Chicago Bulls somehow actually outperformed expectations in 2022-23

DeMar DeRozan, Chicago Bulls (Photo by Bryan Cereijo/Getty Images)
DeMar DeRozan, Chicago Bulls (Photo by Bryan Cereijo/Getty Images) /

Finishing the season with a 40-42 record and with a loss to the Miami Heat in the play-in tournament, I doubt many Chicago Bulls fans would consider this season a positive one for the record books. Despite the silver lining of this being the second-most wins the Bulls have racked up over the last six years, it was a considerable step back from their 46-36 record and playoff appearance from last season.

Despite the poor performance, this year actually panned out better than many expected from the Chicago Bulls, believe it or not. I suppose that much is fair, considering the fact that although the Bulls achieved 46 wins last season, they finished the season on a horrendous 7-15 run (8-19 if you include the playoffs).

With no return in sight for Lonzo Ball, I can’t say I blame anyone for being lower on the Bulls than I was entering the season. Perhaps foolishly so, I was optimistic the Bulls would be able to bounce back with a deeper bench and improvements from the young core, pegging the Bulls to win 49 games this season, a +3 improvement over last year.

Obviously, that much never came to fruition, so maybe I should learn to trust Kevin Pelton’s win-projection model over at ESPN a little more in the future.

Despite a lackluster conclusion to their 2022-23 season, several statistical models suggest the Chicago Bulls actually overperformed this year.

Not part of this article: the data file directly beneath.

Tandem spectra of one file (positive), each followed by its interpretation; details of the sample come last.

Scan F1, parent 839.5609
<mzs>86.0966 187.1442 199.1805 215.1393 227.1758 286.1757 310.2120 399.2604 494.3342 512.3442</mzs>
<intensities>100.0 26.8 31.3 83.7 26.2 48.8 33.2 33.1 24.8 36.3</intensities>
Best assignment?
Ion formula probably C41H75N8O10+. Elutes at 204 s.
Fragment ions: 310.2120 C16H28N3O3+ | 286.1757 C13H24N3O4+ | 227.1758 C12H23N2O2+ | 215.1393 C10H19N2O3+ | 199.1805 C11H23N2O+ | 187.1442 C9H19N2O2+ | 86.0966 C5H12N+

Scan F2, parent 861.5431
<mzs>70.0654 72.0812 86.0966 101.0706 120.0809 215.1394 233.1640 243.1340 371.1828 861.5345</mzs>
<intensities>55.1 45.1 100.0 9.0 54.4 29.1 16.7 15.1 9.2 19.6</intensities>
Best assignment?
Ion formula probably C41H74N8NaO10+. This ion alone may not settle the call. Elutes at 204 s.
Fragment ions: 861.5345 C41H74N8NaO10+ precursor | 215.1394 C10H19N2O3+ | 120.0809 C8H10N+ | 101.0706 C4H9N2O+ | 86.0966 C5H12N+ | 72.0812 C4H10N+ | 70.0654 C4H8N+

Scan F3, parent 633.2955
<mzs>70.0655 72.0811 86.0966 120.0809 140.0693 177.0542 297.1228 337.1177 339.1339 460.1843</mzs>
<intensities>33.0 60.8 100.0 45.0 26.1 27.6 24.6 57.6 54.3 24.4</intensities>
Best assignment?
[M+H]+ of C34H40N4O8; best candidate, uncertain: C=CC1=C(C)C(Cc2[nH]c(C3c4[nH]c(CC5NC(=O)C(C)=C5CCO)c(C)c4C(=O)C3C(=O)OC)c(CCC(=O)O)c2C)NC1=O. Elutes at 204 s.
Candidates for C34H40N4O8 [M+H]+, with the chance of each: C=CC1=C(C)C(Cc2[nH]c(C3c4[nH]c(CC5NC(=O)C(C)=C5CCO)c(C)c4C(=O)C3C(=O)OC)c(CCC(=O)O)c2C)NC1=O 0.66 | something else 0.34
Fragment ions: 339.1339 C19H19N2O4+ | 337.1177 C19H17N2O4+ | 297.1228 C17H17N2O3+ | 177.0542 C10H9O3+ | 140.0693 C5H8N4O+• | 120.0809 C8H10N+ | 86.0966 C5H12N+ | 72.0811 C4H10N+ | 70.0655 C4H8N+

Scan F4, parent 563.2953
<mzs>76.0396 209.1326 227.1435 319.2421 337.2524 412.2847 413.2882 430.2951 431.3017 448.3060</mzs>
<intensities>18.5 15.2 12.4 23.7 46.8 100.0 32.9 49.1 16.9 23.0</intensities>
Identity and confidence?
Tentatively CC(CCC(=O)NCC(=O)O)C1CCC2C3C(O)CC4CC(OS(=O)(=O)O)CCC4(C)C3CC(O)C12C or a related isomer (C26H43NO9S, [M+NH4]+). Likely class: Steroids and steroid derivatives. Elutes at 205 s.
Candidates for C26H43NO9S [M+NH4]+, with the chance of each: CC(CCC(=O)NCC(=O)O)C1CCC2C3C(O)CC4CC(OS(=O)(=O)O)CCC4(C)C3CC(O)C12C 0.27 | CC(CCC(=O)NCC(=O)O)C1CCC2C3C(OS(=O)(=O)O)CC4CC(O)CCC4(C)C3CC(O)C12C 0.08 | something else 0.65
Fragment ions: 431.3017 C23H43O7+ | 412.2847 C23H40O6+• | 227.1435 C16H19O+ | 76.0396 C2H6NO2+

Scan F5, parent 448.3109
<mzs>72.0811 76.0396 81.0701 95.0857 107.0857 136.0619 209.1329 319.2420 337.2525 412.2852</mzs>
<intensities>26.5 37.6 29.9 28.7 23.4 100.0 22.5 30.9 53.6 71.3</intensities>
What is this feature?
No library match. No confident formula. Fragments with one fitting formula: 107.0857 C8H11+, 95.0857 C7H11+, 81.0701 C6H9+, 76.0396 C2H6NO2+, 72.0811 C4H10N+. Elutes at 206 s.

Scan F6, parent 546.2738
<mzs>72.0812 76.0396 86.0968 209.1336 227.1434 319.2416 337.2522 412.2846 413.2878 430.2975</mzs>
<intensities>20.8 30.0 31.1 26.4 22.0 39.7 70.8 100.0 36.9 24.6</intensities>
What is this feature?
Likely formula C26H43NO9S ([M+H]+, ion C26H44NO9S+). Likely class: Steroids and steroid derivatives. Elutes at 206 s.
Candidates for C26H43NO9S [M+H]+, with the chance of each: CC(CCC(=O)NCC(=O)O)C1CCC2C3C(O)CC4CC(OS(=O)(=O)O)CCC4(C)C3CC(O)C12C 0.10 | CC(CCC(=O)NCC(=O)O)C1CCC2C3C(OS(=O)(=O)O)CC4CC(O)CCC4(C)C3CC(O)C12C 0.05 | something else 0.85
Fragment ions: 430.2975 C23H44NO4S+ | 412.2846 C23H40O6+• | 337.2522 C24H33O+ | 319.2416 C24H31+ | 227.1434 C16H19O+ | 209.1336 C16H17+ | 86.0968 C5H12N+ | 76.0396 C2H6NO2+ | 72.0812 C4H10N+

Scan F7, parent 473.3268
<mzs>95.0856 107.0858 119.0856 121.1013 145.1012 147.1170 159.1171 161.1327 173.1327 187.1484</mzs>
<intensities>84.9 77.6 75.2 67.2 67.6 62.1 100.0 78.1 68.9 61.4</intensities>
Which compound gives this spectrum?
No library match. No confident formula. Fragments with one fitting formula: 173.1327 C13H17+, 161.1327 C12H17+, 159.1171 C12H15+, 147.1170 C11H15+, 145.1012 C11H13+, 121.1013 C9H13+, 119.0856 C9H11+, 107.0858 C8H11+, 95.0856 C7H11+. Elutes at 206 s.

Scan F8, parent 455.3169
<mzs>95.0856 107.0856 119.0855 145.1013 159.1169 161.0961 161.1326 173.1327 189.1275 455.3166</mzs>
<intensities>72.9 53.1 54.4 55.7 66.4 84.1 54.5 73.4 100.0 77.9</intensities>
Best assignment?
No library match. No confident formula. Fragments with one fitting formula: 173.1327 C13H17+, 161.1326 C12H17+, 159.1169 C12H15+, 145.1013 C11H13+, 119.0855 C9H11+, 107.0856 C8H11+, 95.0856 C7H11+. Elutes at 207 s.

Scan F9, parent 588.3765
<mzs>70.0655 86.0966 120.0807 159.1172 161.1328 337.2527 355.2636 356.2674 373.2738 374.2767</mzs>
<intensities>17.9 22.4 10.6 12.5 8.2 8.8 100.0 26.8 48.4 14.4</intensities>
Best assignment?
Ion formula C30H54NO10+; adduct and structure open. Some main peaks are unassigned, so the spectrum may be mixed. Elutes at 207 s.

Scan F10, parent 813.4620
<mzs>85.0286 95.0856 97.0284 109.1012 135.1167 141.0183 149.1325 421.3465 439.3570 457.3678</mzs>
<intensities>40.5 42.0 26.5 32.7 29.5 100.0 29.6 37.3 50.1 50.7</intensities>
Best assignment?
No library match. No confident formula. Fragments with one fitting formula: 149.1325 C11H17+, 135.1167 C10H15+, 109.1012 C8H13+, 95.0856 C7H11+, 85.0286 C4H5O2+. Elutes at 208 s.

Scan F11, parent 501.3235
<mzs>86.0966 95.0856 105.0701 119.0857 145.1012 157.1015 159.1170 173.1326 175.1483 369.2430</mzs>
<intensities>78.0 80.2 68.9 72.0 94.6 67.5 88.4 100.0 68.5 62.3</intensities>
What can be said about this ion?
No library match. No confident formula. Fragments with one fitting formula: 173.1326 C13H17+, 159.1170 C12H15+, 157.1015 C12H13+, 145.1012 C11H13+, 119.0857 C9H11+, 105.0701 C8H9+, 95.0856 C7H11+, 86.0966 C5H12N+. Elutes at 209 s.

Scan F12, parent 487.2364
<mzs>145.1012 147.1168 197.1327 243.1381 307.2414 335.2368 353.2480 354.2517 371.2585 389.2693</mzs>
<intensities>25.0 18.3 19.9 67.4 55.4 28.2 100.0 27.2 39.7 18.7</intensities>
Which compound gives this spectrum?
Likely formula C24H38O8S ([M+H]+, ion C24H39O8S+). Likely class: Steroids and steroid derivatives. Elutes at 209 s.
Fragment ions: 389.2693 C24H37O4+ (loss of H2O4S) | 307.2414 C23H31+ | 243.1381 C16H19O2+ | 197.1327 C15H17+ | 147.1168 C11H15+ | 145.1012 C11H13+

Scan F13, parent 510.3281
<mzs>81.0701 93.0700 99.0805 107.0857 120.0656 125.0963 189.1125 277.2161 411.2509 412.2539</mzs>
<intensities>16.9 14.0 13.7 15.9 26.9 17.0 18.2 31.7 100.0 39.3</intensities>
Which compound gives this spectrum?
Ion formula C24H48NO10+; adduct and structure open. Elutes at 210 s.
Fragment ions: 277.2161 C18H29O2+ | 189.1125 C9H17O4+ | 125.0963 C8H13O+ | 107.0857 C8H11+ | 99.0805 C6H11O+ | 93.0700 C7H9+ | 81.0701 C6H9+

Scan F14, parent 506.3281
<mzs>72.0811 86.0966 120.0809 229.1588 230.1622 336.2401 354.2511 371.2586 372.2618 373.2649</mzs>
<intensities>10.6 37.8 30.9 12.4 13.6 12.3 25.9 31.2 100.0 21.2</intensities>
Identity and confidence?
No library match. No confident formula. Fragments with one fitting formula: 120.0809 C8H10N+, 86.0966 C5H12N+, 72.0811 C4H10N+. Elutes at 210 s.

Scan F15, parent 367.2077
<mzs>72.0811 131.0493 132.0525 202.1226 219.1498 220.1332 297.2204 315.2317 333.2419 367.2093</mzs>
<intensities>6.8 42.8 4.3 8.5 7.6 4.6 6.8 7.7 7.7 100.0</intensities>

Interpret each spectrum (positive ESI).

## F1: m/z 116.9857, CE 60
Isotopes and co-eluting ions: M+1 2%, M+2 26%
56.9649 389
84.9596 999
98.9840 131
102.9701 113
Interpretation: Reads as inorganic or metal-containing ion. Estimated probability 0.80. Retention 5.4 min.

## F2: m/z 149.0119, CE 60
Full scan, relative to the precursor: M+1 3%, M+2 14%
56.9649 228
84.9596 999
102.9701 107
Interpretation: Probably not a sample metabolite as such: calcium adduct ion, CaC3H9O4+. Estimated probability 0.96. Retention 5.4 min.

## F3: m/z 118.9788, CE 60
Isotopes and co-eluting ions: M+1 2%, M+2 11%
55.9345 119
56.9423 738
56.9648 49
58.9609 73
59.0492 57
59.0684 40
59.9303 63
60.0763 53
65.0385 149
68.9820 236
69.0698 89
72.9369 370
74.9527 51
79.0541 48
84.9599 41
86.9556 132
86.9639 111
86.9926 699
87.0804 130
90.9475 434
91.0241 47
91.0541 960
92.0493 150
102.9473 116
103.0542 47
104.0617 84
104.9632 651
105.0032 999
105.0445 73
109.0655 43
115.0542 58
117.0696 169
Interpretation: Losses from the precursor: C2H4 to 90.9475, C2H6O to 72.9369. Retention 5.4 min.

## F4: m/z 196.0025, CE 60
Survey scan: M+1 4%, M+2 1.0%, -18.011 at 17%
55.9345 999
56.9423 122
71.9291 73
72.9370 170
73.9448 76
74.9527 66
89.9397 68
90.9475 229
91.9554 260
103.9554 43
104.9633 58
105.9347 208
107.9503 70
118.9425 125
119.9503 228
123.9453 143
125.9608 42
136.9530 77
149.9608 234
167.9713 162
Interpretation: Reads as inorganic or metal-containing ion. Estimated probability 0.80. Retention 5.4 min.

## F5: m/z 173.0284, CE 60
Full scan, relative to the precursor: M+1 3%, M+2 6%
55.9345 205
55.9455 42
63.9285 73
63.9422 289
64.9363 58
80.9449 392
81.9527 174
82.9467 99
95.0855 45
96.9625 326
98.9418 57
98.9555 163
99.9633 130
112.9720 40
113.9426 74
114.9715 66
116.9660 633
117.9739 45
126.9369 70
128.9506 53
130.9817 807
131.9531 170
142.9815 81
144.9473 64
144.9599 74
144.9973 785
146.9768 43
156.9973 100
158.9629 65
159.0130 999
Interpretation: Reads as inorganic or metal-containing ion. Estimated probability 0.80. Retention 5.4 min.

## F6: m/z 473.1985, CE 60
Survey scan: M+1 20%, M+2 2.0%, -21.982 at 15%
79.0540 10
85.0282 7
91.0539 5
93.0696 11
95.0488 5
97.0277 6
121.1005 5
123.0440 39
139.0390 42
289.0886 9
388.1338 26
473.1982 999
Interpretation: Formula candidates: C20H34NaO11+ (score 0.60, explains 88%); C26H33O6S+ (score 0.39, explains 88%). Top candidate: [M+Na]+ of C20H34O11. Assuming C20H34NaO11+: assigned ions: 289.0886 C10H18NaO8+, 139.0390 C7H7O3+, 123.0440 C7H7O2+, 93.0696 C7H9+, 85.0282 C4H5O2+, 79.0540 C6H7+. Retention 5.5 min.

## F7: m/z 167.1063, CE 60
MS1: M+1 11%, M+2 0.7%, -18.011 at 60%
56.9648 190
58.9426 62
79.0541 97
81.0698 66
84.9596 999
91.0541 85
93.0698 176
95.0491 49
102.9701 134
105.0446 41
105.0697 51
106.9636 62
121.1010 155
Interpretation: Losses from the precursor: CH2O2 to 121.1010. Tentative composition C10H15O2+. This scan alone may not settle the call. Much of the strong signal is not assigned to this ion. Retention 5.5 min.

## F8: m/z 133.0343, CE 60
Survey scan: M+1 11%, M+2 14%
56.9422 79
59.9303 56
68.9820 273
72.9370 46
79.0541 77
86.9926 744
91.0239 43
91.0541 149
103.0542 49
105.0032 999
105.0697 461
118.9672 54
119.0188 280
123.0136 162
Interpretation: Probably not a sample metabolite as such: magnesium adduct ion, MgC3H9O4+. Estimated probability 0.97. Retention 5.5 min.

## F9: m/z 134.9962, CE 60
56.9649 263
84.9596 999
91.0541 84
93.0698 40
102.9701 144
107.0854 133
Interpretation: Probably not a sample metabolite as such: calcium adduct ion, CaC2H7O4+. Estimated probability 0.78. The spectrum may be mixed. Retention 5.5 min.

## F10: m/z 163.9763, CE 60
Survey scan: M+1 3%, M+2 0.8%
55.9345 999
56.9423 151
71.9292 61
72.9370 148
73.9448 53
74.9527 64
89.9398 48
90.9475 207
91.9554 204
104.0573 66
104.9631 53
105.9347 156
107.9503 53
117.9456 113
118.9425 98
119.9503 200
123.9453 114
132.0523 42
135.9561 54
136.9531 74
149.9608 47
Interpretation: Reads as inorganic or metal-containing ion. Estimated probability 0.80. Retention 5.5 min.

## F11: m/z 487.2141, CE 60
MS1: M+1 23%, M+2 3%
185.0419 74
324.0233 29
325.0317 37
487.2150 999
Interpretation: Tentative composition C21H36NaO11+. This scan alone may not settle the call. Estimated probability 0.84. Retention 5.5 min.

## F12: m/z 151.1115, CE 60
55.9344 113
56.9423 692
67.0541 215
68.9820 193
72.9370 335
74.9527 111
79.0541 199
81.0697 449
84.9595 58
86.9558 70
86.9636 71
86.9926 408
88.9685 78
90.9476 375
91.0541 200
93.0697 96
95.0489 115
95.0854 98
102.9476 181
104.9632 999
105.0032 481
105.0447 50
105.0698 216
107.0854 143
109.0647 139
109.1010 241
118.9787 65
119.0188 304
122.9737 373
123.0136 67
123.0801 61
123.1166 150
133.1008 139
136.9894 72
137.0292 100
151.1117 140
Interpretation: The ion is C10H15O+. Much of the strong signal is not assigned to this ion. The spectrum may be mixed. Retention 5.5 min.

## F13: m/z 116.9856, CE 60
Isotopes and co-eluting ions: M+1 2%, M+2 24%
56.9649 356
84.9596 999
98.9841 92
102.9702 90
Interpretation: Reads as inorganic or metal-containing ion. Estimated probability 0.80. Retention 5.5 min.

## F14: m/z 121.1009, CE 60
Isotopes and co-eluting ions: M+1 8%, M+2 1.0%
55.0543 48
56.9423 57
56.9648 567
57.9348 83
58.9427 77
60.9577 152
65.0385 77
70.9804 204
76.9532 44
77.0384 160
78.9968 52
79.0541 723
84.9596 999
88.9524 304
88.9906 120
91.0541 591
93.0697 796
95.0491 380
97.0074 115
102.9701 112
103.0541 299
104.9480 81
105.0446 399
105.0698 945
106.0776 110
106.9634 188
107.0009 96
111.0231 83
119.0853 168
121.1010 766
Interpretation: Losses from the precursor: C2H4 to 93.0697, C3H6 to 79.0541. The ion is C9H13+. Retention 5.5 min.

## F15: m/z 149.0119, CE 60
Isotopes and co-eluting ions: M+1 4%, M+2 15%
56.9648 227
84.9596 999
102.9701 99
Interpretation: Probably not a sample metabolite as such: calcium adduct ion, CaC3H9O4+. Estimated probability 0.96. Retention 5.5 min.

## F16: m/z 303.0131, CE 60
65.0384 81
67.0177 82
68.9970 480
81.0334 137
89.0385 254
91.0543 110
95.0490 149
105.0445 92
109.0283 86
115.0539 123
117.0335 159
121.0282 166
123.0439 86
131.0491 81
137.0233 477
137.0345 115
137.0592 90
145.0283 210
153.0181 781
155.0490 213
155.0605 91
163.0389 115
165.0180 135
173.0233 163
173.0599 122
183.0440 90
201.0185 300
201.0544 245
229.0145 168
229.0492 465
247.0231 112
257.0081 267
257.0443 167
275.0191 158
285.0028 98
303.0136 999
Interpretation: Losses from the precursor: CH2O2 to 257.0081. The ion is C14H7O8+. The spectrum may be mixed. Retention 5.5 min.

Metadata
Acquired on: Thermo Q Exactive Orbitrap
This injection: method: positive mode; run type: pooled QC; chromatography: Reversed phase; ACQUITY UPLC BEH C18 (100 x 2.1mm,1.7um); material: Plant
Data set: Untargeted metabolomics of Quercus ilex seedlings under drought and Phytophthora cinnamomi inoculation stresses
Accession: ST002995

Pelton’s model projected the Chicago Bulls to finish 12th place in the East with an average win total of 38.1, just 1.9 wins off of the real result — and let’s be honest, would have only been 0.9 off, if not for Dallas’ blatantly tanking the penultimate game of the season. Pelton cites Lonzo’s absence, an expected regression from DeMar DeRozan, and a negative point differential as reasons he expects the Bulls to slide. These all feel like fair assessments and proved to be true in the end, so it’s difficult to get too mad about it.

Pelton explains how his system works below:

"“[My projections] are based on a combination of my SCHOENE player projections for box score stats as well as three-year, luck-adjusted Regularized Adjusted Four Factors (RAPM) from I estimate games played based on those missed over the past three years then make subjective predictions for playing time.The result is an expected wins total based on average health luck. Because some teams will have better or worse fortune, but we don’t know which ones, the average totals will inevitably be closer to .500 than the actual final standings.”"

Pelton wasn’t alone in his skepticism for Chicago this year. John Hollinger of The Athletic had them winning 40 games and finishing 9th (perfectly on the money, somehow), while the aggregated rankings at Power Rankings Guru had the Bulls winning an average of 39 games according to all recorded responses.

Still, I doubt this is any solace for Bulls fans who expected the team to make waves this season. You can include me among the many who had genuine optimism for this team, but in a year where Chicago’s All-Star trio remained relatively healthy and all played well, it’s hard to dig up any more excuses for this roster’s failure.

Vegas seemed to be higher on the Bulls than most analytical projections this year, as FanDuel’s preseason over/under win projection was listed at 44.5. Had the Bulls just barely crossed this hurdle with 45 wins, that would have been good enough to tie the Brooklyn Nets for the 6th seed — a tie that would have fallen in Chicago’s favor, as they won the season series 3-1.

However, it seems the Bulls’ over/under was boosted due to our high hopes for this team more so than the bookies’ genuine belief that Chicago would be a shoo-in for the playoffs. At this point, betting on the Bulls to disappoint feels like it would be the far more profitable (and less stressful) venture.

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